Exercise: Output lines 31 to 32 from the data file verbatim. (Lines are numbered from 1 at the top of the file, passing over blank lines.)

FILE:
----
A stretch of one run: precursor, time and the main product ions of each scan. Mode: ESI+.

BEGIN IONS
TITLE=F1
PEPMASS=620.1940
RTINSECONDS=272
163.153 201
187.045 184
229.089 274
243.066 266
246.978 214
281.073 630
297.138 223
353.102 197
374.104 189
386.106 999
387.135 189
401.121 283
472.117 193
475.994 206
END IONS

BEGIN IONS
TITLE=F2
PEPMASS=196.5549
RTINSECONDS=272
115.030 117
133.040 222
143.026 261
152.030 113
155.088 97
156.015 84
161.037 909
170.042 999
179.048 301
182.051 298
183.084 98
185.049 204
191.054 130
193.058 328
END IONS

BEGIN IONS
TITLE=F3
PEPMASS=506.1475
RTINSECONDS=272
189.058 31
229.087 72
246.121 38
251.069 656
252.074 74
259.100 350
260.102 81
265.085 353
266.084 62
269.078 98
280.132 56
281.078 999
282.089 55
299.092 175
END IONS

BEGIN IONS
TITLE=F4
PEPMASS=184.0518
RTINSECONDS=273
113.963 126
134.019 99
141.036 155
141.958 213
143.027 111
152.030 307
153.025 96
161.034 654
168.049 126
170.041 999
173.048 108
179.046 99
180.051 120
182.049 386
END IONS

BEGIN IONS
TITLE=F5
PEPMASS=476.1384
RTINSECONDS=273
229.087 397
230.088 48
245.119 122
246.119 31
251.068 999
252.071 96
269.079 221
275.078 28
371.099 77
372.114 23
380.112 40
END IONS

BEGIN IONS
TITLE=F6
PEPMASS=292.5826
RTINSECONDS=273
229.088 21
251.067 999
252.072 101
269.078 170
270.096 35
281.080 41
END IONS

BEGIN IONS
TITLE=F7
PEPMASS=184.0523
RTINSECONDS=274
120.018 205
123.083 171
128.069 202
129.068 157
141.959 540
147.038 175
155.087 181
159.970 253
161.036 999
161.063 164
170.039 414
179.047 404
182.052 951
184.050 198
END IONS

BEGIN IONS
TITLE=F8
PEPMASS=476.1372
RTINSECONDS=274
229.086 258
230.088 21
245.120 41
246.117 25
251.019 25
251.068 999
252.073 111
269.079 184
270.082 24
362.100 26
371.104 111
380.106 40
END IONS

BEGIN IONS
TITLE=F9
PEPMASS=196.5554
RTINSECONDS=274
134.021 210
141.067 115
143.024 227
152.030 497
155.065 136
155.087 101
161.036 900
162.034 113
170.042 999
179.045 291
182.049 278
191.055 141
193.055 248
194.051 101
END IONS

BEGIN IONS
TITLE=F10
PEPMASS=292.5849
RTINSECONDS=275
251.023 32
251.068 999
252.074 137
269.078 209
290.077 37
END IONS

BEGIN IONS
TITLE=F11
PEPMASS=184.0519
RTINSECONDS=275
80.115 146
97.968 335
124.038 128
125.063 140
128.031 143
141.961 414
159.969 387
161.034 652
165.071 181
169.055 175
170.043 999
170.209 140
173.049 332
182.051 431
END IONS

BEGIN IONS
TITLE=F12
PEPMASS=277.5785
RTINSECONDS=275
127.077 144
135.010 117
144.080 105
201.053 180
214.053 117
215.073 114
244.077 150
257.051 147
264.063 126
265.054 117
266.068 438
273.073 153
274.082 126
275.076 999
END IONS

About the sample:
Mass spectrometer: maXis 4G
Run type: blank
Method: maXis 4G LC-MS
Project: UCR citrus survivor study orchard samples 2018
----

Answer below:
161.037 909
170.042 999